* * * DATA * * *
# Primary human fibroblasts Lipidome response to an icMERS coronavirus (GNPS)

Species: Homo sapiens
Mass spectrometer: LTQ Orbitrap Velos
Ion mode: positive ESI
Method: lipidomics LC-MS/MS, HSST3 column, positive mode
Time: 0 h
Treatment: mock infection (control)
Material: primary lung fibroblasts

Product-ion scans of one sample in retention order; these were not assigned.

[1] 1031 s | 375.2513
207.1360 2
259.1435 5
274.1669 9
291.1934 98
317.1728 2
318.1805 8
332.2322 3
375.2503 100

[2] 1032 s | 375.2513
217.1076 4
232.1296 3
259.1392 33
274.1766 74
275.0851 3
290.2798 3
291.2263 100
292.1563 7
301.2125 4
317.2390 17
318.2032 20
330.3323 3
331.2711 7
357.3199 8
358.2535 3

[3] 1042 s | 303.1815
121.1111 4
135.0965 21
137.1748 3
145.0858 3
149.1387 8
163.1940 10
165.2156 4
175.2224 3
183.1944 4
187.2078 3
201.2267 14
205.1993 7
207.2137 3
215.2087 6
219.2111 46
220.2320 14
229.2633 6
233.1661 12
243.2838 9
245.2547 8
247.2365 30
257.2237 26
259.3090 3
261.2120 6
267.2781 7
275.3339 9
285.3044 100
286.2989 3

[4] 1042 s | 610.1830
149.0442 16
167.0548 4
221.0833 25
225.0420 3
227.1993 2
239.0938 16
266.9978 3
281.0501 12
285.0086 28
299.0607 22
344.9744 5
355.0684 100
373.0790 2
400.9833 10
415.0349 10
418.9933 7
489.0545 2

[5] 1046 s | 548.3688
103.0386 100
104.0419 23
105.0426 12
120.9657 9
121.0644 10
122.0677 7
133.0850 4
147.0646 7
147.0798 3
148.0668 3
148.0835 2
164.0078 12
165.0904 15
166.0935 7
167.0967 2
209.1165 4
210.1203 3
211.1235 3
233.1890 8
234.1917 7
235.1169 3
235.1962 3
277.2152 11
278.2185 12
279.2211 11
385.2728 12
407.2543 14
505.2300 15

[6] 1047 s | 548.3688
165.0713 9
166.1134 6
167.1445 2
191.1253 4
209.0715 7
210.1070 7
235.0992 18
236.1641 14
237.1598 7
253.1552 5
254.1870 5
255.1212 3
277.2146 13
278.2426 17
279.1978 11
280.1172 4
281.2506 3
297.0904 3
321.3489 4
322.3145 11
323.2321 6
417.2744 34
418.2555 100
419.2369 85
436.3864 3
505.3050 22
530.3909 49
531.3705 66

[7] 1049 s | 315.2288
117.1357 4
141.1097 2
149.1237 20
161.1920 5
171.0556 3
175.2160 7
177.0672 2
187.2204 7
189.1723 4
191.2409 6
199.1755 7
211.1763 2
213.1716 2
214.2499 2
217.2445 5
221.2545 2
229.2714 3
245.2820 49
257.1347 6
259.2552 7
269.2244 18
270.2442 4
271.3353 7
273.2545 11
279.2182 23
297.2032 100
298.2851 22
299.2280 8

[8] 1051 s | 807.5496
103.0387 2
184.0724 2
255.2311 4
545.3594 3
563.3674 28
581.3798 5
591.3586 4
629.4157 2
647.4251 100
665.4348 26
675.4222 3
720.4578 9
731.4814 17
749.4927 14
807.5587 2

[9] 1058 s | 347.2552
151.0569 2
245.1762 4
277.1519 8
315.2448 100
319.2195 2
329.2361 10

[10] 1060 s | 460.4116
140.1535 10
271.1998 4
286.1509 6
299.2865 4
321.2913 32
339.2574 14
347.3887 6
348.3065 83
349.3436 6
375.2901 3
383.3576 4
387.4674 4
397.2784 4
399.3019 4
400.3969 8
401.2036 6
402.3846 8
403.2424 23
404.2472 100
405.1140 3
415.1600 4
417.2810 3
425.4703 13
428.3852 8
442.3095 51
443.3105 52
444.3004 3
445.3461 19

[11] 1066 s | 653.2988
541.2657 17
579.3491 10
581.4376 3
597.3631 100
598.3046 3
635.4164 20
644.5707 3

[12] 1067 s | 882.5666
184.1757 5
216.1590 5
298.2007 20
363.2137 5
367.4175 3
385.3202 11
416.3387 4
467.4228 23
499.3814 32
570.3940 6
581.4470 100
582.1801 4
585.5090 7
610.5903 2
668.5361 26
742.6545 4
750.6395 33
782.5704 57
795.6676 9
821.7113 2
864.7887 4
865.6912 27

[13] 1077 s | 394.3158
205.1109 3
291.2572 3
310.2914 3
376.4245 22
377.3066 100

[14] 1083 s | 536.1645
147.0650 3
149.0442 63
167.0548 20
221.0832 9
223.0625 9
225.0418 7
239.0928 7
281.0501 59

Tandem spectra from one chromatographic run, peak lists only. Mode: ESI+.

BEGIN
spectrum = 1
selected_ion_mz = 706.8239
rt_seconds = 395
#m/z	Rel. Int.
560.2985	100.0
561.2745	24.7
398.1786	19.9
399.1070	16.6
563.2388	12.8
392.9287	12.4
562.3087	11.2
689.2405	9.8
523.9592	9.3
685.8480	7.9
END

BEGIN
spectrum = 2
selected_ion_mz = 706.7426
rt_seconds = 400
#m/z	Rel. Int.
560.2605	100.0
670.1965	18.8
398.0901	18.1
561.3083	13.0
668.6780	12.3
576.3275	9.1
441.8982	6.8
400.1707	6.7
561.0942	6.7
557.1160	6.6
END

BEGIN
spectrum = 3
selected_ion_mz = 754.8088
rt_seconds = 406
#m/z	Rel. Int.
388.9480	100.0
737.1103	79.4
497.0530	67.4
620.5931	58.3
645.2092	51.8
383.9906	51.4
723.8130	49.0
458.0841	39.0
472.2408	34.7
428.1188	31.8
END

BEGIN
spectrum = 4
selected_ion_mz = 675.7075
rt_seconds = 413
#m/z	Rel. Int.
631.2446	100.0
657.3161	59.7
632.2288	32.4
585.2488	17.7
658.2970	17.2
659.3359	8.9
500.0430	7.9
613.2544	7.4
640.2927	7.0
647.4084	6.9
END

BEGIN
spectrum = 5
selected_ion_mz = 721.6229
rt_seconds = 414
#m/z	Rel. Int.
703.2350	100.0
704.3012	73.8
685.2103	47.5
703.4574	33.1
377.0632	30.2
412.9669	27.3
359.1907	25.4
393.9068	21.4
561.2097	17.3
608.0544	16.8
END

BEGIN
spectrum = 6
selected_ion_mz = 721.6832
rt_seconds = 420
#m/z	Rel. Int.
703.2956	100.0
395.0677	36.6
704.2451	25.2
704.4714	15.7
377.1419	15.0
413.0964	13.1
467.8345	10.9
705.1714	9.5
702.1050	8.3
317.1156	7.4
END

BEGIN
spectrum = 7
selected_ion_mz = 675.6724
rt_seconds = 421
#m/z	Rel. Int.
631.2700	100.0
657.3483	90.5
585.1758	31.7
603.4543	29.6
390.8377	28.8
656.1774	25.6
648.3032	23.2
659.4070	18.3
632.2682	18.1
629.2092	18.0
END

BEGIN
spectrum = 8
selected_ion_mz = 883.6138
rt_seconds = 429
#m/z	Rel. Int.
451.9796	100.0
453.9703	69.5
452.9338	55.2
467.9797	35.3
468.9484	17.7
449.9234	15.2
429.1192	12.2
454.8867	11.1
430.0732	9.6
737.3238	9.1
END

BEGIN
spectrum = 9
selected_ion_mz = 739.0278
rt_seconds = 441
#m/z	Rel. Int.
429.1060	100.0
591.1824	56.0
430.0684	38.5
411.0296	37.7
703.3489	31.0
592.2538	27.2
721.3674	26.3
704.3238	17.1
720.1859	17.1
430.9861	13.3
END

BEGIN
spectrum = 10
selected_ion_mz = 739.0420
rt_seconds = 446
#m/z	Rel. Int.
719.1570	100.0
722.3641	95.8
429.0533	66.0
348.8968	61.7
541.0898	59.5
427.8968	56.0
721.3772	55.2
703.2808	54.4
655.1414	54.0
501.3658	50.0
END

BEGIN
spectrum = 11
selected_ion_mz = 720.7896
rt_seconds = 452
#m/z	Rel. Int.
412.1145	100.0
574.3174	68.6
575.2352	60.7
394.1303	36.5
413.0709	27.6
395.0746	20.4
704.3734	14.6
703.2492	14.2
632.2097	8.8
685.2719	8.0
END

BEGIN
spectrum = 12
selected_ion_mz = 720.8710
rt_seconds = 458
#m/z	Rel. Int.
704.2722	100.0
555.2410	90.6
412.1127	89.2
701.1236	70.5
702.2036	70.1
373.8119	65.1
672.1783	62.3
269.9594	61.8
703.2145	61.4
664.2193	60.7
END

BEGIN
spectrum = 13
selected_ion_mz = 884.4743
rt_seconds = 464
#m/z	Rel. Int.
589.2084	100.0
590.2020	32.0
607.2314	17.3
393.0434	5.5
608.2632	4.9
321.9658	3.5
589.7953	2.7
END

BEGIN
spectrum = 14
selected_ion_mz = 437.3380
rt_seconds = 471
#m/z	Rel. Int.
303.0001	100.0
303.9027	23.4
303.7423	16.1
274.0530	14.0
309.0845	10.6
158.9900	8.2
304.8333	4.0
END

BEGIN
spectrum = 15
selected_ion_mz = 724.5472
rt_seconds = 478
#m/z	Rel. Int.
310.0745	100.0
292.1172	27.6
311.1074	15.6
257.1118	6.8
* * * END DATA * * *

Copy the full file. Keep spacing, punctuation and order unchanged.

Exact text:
# Primary human fibroblasts Lipidome response to an icMERS coronavirus (GNPS)

Species: Homo sapiens
Mass spectrometer: LTQ Orbitrap Velos
Ion mode: positive ESI
Method: lipidomics LC-MS/MS, HSST3 column, positive mode
Time: 0 h
Treatment: mock infection (control)
Material: primary lung fibroblasts

Product-ion scans of one sample in retention order; these were not assigned.

[1] 1031 s | 375.2513
207.1360 2
259.1435 5
274.1669 9
291.1934 98
317.1728 2
318.1805 8
332.2322 3
375.2503 100

[2] 1032 s | 375.2513
217.1076 4
232.1296 3
259.1392 33
274.1766 74
275.0851 3
290.2798 3
291.2263 100
292.1563 7
301.2125 4
317.2390 17
318.2032 20
330.3323 3
331.2711 7
357.3199 8
358.2535 3

[3] 1042 s | 303.1815
121.1111 4
135.0965 21
137.1748 3
145.0858 3
149.1387 8
163.1940 10
165.2156 4
175.2224 3
183.1944 4
187.2078 3
201.2267 14
205.1993 7
207.2137 3
215.2087 6
219.2111 46
220.2320 14
229.2633 6
233.1661 12
243.2838 9
245.2547 8
247.2365 30
257.2237 26
259.3090 3
261.2120 6
267.2781 7
275.3339 9
285.3044 100
286.2989 3

[4] 1042 s | 610.1830
149.0442 16
167.0548 4
221.0833 25
225.0420 3
227.1993 2
239.0938 16
266.9978 3
281.0501 12
285.0086 28
299.0607 22
344.9744 5
355.0684 100
373.0790 2
400.9833 10
415.0349 10
418.9933 7
489.0545 2

[5] 1046 s | 548.3688
103.0386 100
104.0419 23
105.0426 12
120.9657 9
121.0644 10
122.0677 7
133.0850 4
147.0646 7
147.0798 3
148.0668 3
148.0835 2
164.0078 12
165.0904 15
166.0935 7
167.0967 2
209.1165 4
210.1203 3
211.1235 3
233.1890 8
234.1917 7
235.1169 3
235.1962 3
277.2152 11
278.2185 12
279.2211 11
385.2728 12
407.2543 14
505.2300 15

[6] 1047 s | 548.3688
165.0713 9
166.1134 6
167.1445 2
191.1253 4
209.0715 7
210.1070 7
235.0992 18
236.1641 14
237.1598 7
253.1552 5
254.1870 5
255.1212 3
277.2146 13
278.2426 17
279.1978 11
280.1172 4
281.2506 3
297.0904 3
321.3489 4
322.3145 11
323.2321 6
417.2744 34
418.2555 100
419.2369 85
436.3864 3
505.3050 22
530.3909 49
531.3705 66

[7] 1049 s | 315.2288
117.1357 4
141.1097 2
149.1237 20
161.1920 5
171.0556 3
175.2160 7
177.0672 2
187.2204 7
189.1723 4
191.2409 6
199.1755 7
211.1763 2
213.1716 2
214.2499 2
217.2445 5
221.2545 2
229.2714 3
245.2820 49
257.1347 6
259.2552 7
269.2244 18
270.2442 4
271.3353 7
273.2545 11
279.2182 23
297.2032 100
298.2851 22
299.2280 8

[8] 1051 s | 807.5496
103.0387 2
184.0724 2
255.2311 4
545.3594 3
563.3674 28
581.3798 5
591.3586 4
629.4157 2
647.4251 100
665.4348 26
675.4222 3
720.4578 9
731.4814 17
749.4927 14
807.5587 2

[9] 1058 s | 347.2552
151.0569 2
245.1762 4
277.1519 8
315.2448 100
319.2195 2
329.2361 10

[10] 1060 s | 460.4116
140.1535 10
271.1998 4
286.1509 6
299.2865 4
321.2913 32
339.2574 14
347.3887 6
348.3065 83
349.3436 6
375.2901 3
383.3576 4
387.4674 4
397.2784 4
399.3019 4
400.3969 8
401.2036 6
402.3846 8
403.2424 23
404.2472 100
405.1140 3
415.1600 4
417.2810 3
425.4703 13
428.3852 8
442.3095 51
443.3105 52
444.3004 3
445.3461 19

[11] 1066 s | 653.2988
541.2657 17
579.3491 10
581.4376 3
597.3631 100
598.3046 3
635.4164 20
644.5707 3

[12] 1067 s | 882.5666
184.1757 5
216.1590 5
298.2007 20
363.2137 5
367.4175 3
385.3202 11
416.3387 4
467.4228 23
499.3814 32
570.3940 6
581.4470 100
582.1801 4
585.5090 7
610.5903 2
668.5361 26
742.6545 4
750.6395 33
782.5704 57
795.6676 9
821.7113 2
864.7887 4
865.6912 27

[13] 1077 s | 394.3158
205.1109 3
291.2572 3
310.2914 3
376.4245 22
377.3066 100

[14] 1083 s | 536.1645
147.0650 3
149.0442 63
167.0548 20
221.0832 9
223.0625 9
225.0418 7
239.0928 7
281.0501 59

Tandem spectra from one chromatographic run, peak lists only. Mode: ESI+.

BEGIN
spectrum = 1
selected_ion_mz = 706.8239
rt_seconds = 395
#m/z	Rel. Int.
560.2985	100.0
561.2745	24.7
398.1786	19.9
399.1070	16.6
563.2388	12.8
392.9287	12.4
562.3087	11.2
689.2405	9.8
523.9592	9.3
685.8480	7.9
END

BEGIN
spectrum = 2
selected_ion_mz = 706.7426
rt_seconds = 400
#m/z	Rel. Int.
560.2605	100.0
670.1965	18.8
398.0901	18.1
561.3083	13.0
668.6780	12.3
576.3275	9.1
441.8982	6.8
400.1707	6.7
561.0942	6.7
557.1160	6.6
END

BEGIN
spectrum = 3
selected_ion_mz = 754.8088
rt_seconds = 406
#m/z	Rel. Int.
388.9480	100.0
737.1103	79.4
497.0530	67.4
620.5931	58.3
645.2092	51.8
383.9906	51.4
723.8130	49.0
458.0841	39.0
472.2408	34.7
428.1188	31.8
END

BEGIN
spectrum = 4
selected_ion_mz = 675.7075
rt_seconds = 413
#m/z	Rel. Int.
631.2446	100.0
657.3161	59.7
632.2288	32.4
585.2488	17.7
658.2970	17.2
659.3359	8.9
500.0430	7.9
613.2544	7.4
640.2927	7.0
647.4084	6.9
END

BEGIN
spectrum = 5
selected_ion_mz = 721.6229
rt_seconds = 414
#m/z	Rel. Int.
703.2350	100.0
704.3012	73.8
685.2103	47.5
703.4574	33.1
377.0632	30.2
412.9669	27.3
359.1907	25.4
393.9068	21.4
561.2097	17.3
608.0544	16.8
END

BEGIN
spectrum = 6
selected_ion_mz = 721.6832
rt_seconds = 420
#m/z	Rel. Int.
703.2956	100.0
395.0677	36.6
704.2451	25.2
704.4714	15.7
377.1419	15.0
413.0964	13.1
467.8345	10.9
705.1714	9.5
702.1050	8.3
317.1156	7.4
END

BEGIN
spectrum = 7
selected_ion_mz = 675.6724
rt_seconds = 421
#m/z	Rel. Int.
631.2700	100.0
657.3483	90.5
585.1758	31.7
603.4543	29.6
390.8377	28.8
656.1774	25.6
648.3032	23.2
659.4070	18.3
632.2682	18.1
629.2092	18.0
END

BEGIN
spectrum = 8
selected_ion_mz = 883.6138
rt_seconds = 429
#m/z	Rel. Int.
451.9796	100.0
453.9703	69.5
452.9338	55.2
467.9797	35.3
468.9484	17.7
449.9234	15.2
429.1192	12.2
454.8867	11.1
430.0732	9.6
737.3238	9.1
END

BEGIN
spectrum = 9
selected_ion_mz = 739.0278
rt_seconds = 441
#m/z	Rel. Int.
429.1060	100.0
591.1824	56.0
430.0684	38.5
411.0296	37.7
703.3489	31.0
592.2538	27.2
721.3674	26.3
704.3238	17.1
720.1859	17.1
430.9861	13.3
END

BEGIN
spectrum = 10
selected_ion_mz = 739.0420
rt_seconds = 446
#m/z	Rel. Int.
719.1570	100.0
722.3641	95.8
429.0533	66.0
348.8968	61.7
541.0898	59.5
427.8968	56.0
721.3772	55.2
703.2808	54.4
655.1414	54.0
501.3658	50.0
END

BEGIN
spectrum = 11
selected_ion_mz = 720.7896
rt_seconds = 452
#m/z	Rel. Int.
412.1145	100.0
574.3174	68.6
575.2352	60.7
394.1303	36.5
413.0709	27.6
395.0746	20.4
704.3734	14.6
703.2492	14.2
632.2097	8.8
685.2719	8.0
END

BEGIN
spectrum = 12
selected_ion_mz = 720.8710
rt_seconds = 458
#m/z	Rel. Int.
704.2722	100.0
555.2410	90.6
412.1127	89.2
701.1236	70.5
702.2036	70.1
373.8119	65.1
672.1783	62.3
269.9594	61.8
703.2145	61.4
664.2193	60.7
END

BEGIN
spectrum = 13
selected_ion_mz = 884.4743
rt_seconds = 464
#m/z	Rel. Int.
589.2084	100.0
590.2020	32.0
607.2314	17.3
393.0434	5.5
608.2632	4.9
321.9658	3.5
589.7953	2.7
END

BEGIN
spectrum = 14
selected_ion_mz = 437.3380
rt_seconds = 471
#m/z	Rel. Int.
303.0001	100.0
303.9027	23.4
303.7423	16.1
274.0530	14.0
309.0845	10.6
158.9900	8.2
304.8333	4.0
END

BEGIN
spectrum = 15
selected_ion_mz = 724.5472
rt_seconds = 478
#m/z	Rel. Int.
310.0745	100.0
292.1172	27.6
311.1074	15.6
257.1118	6.8